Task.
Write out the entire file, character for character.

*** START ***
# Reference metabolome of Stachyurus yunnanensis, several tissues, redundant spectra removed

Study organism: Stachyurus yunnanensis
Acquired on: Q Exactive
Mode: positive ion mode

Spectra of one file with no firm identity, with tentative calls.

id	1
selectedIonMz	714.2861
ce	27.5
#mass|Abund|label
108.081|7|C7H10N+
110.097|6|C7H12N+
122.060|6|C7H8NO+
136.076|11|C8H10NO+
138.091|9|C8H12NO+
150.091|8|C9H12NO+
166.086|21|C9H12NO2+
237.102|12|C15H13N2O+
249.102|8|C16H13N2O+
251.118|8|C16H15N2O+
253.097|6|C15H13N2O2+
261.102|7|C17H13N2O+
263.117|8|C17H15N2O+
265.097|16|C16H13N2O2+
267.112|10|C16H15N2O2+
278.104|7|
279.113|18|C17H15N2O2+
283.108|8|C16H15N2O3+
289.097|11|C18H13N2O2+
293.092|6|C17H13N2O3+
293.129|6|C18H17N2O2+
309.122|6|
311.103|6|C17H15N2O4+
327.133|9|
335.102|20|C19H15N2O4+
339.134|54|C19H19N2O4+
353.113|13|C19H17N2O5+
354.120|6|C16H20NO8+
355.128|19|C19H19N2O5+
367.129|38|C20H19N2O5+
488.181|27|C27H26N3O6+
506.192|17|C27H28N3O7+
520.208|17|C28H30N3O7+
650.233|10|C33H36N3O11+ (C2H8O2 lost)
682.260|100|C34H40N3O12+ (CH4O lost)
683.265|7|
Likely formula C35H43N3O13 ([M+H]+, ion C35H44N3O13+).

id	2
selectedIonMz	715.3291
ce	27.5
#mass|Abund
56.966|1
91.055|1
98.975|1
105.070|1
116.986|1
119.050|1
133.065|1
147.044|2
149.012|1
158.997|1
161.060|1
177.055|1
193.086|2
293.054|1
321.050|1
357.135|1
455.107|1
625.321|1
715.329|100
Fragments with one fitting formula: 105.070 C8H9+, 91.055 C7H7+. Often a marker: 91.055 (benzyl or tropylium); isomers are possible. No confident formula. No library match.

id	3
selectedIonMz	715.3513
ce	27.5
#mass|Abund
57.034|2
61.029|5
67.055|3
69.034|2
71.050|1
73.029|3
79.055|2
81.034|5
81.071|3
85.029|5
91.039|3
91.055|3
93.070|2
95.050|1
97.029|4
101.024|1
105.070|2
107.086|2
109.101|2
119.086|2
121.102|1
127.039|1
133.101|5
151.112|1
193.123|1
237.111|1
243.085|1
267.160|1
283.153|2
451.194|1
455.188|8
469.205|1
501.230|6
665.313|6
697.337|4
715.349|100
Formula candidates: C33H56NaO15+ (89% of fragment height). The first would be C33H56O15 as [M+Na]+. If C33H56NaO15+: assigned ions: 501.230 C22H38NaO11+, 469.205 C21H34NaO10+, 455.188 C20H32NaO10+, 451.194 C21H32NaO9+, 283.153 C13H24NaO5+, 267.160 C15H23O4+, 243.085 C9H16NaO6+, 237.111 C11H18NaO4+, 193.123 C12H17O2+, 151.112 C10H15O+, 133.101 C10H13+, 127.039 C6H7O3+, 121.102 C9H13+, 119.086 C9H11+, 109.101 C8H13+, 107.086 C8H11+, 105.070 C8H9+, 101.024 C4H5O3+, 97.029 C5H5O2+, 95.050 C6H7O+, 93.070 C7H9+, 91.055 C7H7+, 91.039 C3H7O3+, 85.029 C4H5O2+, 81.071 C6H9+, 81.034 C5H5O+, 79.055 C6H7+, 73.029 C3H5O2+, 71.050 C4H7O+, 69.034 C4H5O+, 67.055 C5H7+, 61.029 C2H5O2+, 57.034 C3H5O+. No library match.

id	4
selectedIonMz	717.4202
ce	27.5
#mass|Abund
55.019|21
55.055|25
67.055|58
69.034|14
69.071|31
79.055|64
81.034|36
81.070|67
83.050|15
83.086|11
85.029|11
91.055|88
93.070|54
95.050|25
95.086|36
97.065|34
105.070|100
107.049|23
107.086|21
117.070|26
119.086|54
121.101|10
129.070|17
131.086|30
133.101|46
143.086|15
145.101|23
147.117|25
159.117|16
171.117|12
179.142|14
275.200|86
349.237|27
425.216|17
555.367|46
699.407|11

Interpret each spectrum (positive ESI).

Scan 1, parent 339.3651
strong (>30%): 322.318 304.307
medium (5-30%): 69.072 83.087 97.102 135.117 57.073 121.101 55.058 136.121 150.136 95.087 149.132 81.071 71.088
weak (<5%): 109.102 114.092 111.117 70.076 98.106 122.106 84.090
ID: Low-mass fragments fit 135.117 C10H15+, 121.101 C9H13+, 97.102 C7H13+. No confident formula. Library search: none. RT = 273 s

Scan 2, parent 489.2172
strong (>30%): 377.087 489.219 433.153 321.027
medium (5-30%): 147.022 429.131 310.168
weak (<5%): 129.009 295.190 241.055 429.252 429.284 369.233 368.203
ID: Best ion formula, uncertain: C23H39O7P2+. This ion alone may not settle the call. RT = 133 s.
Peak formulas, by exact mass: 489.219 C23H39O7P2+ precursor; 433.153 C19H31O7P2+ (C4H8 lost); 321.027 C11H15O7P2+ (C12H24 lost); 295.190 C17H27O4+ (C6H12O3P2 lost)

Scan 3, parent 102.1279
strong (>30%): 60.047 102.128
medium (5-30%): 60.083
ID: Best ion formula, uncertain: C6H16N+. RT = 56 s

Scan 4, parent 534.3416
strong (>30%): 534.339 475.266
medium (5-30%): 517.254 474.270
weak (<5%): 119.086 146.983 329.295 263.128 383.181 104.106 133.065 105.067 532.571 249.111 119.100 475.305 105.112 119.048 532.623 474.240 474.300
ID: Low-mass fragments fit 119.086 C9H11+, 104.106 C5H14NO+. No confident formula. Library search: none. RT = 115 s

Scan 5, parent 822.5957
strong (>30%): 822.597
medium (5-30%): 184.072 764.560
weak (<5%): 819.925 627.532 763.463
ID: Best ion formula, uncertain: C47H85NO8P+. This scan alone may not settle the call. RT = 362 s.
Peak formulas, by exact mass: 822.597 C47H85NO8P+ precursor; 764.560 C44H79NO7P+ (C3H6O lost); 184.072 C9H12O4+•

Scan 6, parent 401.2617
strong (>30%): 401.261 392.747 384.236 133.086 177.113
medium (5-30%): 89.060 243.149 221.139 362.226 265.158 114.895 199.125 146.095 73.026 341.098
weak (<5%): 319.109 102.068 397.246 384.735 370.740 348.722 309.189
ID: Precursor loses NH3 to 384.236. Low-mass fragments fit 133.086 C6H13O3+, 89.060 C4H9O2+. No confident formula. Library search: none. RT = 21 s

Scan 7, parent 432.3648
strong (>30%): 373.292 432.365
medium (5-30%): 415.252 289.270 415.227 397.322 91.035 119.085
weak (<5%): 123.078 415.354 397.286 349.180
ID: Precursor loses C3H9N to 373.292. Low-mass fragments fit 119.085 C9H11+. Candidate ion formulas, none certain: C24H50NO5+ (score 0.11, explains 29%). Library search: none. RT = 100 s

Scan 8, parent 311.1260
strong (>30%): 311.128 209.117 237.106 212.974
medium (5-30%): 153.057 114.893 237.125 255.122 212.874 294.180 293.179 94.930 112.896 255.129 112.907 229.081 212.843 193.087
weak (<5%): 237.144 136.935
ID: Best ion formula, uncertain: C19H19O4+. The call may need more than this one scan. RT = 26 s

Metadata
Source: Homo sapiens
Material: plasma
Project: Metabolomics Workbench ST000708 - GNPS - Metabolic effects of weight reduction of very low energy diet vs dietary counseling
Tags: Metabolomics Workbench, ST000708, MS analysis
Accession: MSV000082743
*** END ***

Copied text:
# Reference metabolome of Stachyurus yunnanensis, several tissues, redundant spectra removed

Study organism: Stachyurus yunnanensis
Acquired on: Q Exactive
Mode: positive ion mode

Spectra of one file with no firm identity, with tentative calls.

id	1
selectedIonMz	714.2861
ce	27.5
#mass|Abund|label
108.081|7|C7H10N+
110.097|6|C7H12N+
122.060|6|C7H8NO+
136.076|11|C8H10NO+
138.091|9|C8H12NO+
150.091|8|C9H12NO+
166.086|21|C9H12NO2+
237.102|12|C15H13N2O+
249.102|8|C16H13N2O+
251.118|8|C16H15N2O+
253.097|6|C15H13N2O2+
261.102|7|C17H13N2O+
263.117|8|C17H15N2O+
265.097|16|C16H13N2O2+
267.112|10|C16H15N2O2+
278.104|7|
279.113|18|C17H15N2O2+
283.108|8|C16H15N2O3+
289.097|11|C18H13N2O2+
293.092|6|C17H13N2O3+
293.129|6|C18H17N2O2+
309.122|6|
311.103|6|C17H15N2O4+
327.133|9|
335.102|20|C19H15N2O4+
339.134|54|C19H19N2O4+
353.113|13|C19H17N2O5+
354.120|6|C16H20NO8+
355.128|19|C19H19N2O5+
367.129|38|C20H19N2O5+
488.181|27|C27H26N3O6+
506.192|17|C27H28N3O7+
520.208|17|C28H30N3O7+
650.233|10|C33H36N3O11+ (C2H8O2 lost)
682.260|100|C34H40N3O12+ (CH4O lost)
683.265|7|
Likely formula C35H43N3O13 ([M+H]+, ion C35H44N3O13+).

id	2
selectedIonMz	715.3291
ce	27.5
#mass|Abund
56.966|1
91.055|1
98.975|1
105.070|1
116.986|1
119.050|1
133.065|1
147.044|2
149.012|1
158.997|1
161.060|1
177.055|1
193.086|2
293.054|1
321.050|1
357.135|1
455.107|1
625.321|1
715.329|100
Fragments with one fitting formula: 105.070 C8H9+, 91.055 C7H7+. Often a marker: 91.055 (benzyl or tropylium); isomers are possible. No confident formula. No library match.

id	3
selectedIonMz	715.3513
ce	27.5
#mass|Abund
57.034|2
61.029|5
67.055|3
69.034|2
71.050|1
73.029|3
79.055|2
81.034|5
81.071|3
85.029|5
91.039|3
91.055|3
93.070|2
95.050|1
97.029|4
101.024|1
105.070|2
107.086|2
109.101|2
119.086|2
121.102|1
127.039|1
133.101|5
151.112|1
193.123|1
237.111|1
243.085|1
267.160|1
283.153|2
451.194|1
455.188|8
469.205|1
501.230|6
665.313|6
697.337|4
715.349|100
Formula candidates: C33H56NaO15+ (89% of fragment height). The first would be C33H56O15 as [M+Na]+. If C33H56NaO15+: assigned ions: 501.230 C22H38NaO11+, 469.205 C21H34NaO10+, 455.188 C20H32NaO10+, 451.194 C21H32NaO9+, 283.153 C13H24NaO5+, 267.160 C15H23O4+, 243.085 C9H16NaO6+, 237.111 C11H18NaO4+, 193.123 C12H17O2+, 151.112 C10H15O+, 133.101 C10H13+, 127.039 C6H7O3+, 121.102 C9H13+, 119.086 C9H11+, 109.101 C8H13+, 107.086 C8H11+, 105.070 C8H9+, 101.024 C4H5O3+, 97.029 C5H5O2+, 95.050 C6H7O+, 93.070 C7H9+, 91.055 C7H7+, 91.039 C3H7O3+, 85.029 C4H5O2+, 81.071 C6H9+, 81.034 C5H5O+, 79.055 C6H7+, 73.029 C3H5O2+, 71.050 C4H7O+, 69.034 C4H5O+, 67.055 C5H7+, 61.029 C2H5O2+, 57.034 C3H5O+. No library match.

id	4
selectedIonMz	717.4202
ce	27.5
#mass|Abund
55.019|21
55.055|25
67.055|58
69.034|14
69.071|31
79.055|64
81.034|36
81.070|67
83.050|15
83.086|11
85.029|11
91.055|88
93.070|54
95.050|25
95.086|36
97.065|34
105.070|100
107.049|23
107.086|21
117.070|26
119.086|54
121.101|10
129.070|17
131.086|30
133.101|46
143.086|15
145.101|23
147.117|25
159.117|16
171.117|12
179.142|14
275.200|86
349.237|27
425.216|17
555.367|46
699.407|11

Interpret each spectrum (positive ESI).

Scan 1, parent 339.3651
strong (>30%): 322.318 304.307
medium (5-30%): 69.072 83.087 97.102 135.117 57.073 121.101 55.058 136.121 150.136 95.087 149.132 81.071 71.088
weak (<5%): 109.102 114.092 111.117 70.076 98.106 122.106 84.090
ID: Low-mass fragments fit 135.117 C10H15+, 121.101 C9H13+, 97.102 C7H13+. No confident formula. Library search: none. RT = 273 s

Scan 2, parent 489.2172
strong (>30%): 377.087 489.219 433.153 321.027
medium (5-30%): 147.022 429.131 310.168
weak (<5%): 129.009 295.190 241.055 429.252 429.284 369.233 368.203
ID: Best ion formula, uncertain: C23H39O7P2+. This ion alone may not settle the call. RT = 133 s.
Peak formulas, by exact mass: 489.219 C23H39O7P2+ precursor; 433.153 C19H31O7P2+ (C4H8 lost); 321.027 C11H15O7P2+ (C12H24 lost); 295.190 C17H27O4+ (C6H12O3P2 lost)

Scan 3, parent 102.1279
strong (>30%): 60.047 102.128
medium (5-30%): 60.083
ID: Best ion formula, uncertain: C6H16N+. RT = 56 s

Scan 4, parent 534.3416
strong (>30%): 534.339 475.266
medium (5-30%): 517.254 474.270
weak (<5%): 119.086 146.983 329.295 263.128 383.181 104.106 133.065 105.067 532.571 249.111 119.100 475.305 105.112 119.048 532.623 474.240 474.300
ID: Low-mass fragments fit 119.086 C9H11+, 104.106 C5H14NO+. No confident formula. Library search: none. RT = 115 s

Scan 5, parent 822.5957
strong (>30%): 822.597
medium (5-30%): 184.072 764.560
weak (<5%): 819.925 627.532 763.463
ID: Best ion formula, uncertain: C47H85NO8P+. This scan alone may not settle the call. RT = 362 s.
Peak formulas, by exact mass: 822.597 C47H85NO8P+ precursor; 764.560 C44H79NO7P+ (C3H6O lost); 184.072 C9H12O4+•

Scan 6, parent 401.2617
strong (>30%): 401.261 392.747 384.236 133.086 177.113
medium (5-30%): 89.060 243.149 221.139 362.226 265.158 114.895 199.125 146.095 73.026 341.098
weak (<5%): 319.109 102.068 397.246 384.735 370.740 348.722 309.189
ID: Precursor loses NH3 to 384.236. Low-mass fragments fit 133.086 C6H13O3+, 89.060 C4H9O2+. No confident formula. Library search: none. RT = 21 s

Scan 7, parent 432.3648
strong (>30%): 373.292 432.365
medium (5-30%): 415.252 289.270 415.227 397.322 91.035 119.085
weak (<5%): 123.078 415.354 397.286 349.180
ID: Precursor loses C3H9N to 373.292. Low-mass fragments fit 119.085 C9H11+. Candidate ion formulas, none certain: C24H50NO5+ (score 0.11, explains 29%). Library search: none. RT = 100 s

Scan 8, parent 311.1260
strong (>30%): 311.128 209.117 237.106 212.974
medium (5-30%): 153.057 114.893 237.125 255.122 212.874 294.180 293.179 94.930 112.896 255.129 112.907 229.081 212.843 193.087
weak (<5%): 237.144 136.935
ID: Best ion formula, uncertain: C19H19O4+. The call may need more than this one scan. RT = 26 s

Metadata
Source: Homo sapiens
Material: plasma
Project: Metabolomics Workbench ST000708 - GNPS - Metabolic effects of weight reduction of very low energy diet vs dietary counseling
Tags: Metabolomics Workbench, ST000708, MS analysis
Accession: MSV000082743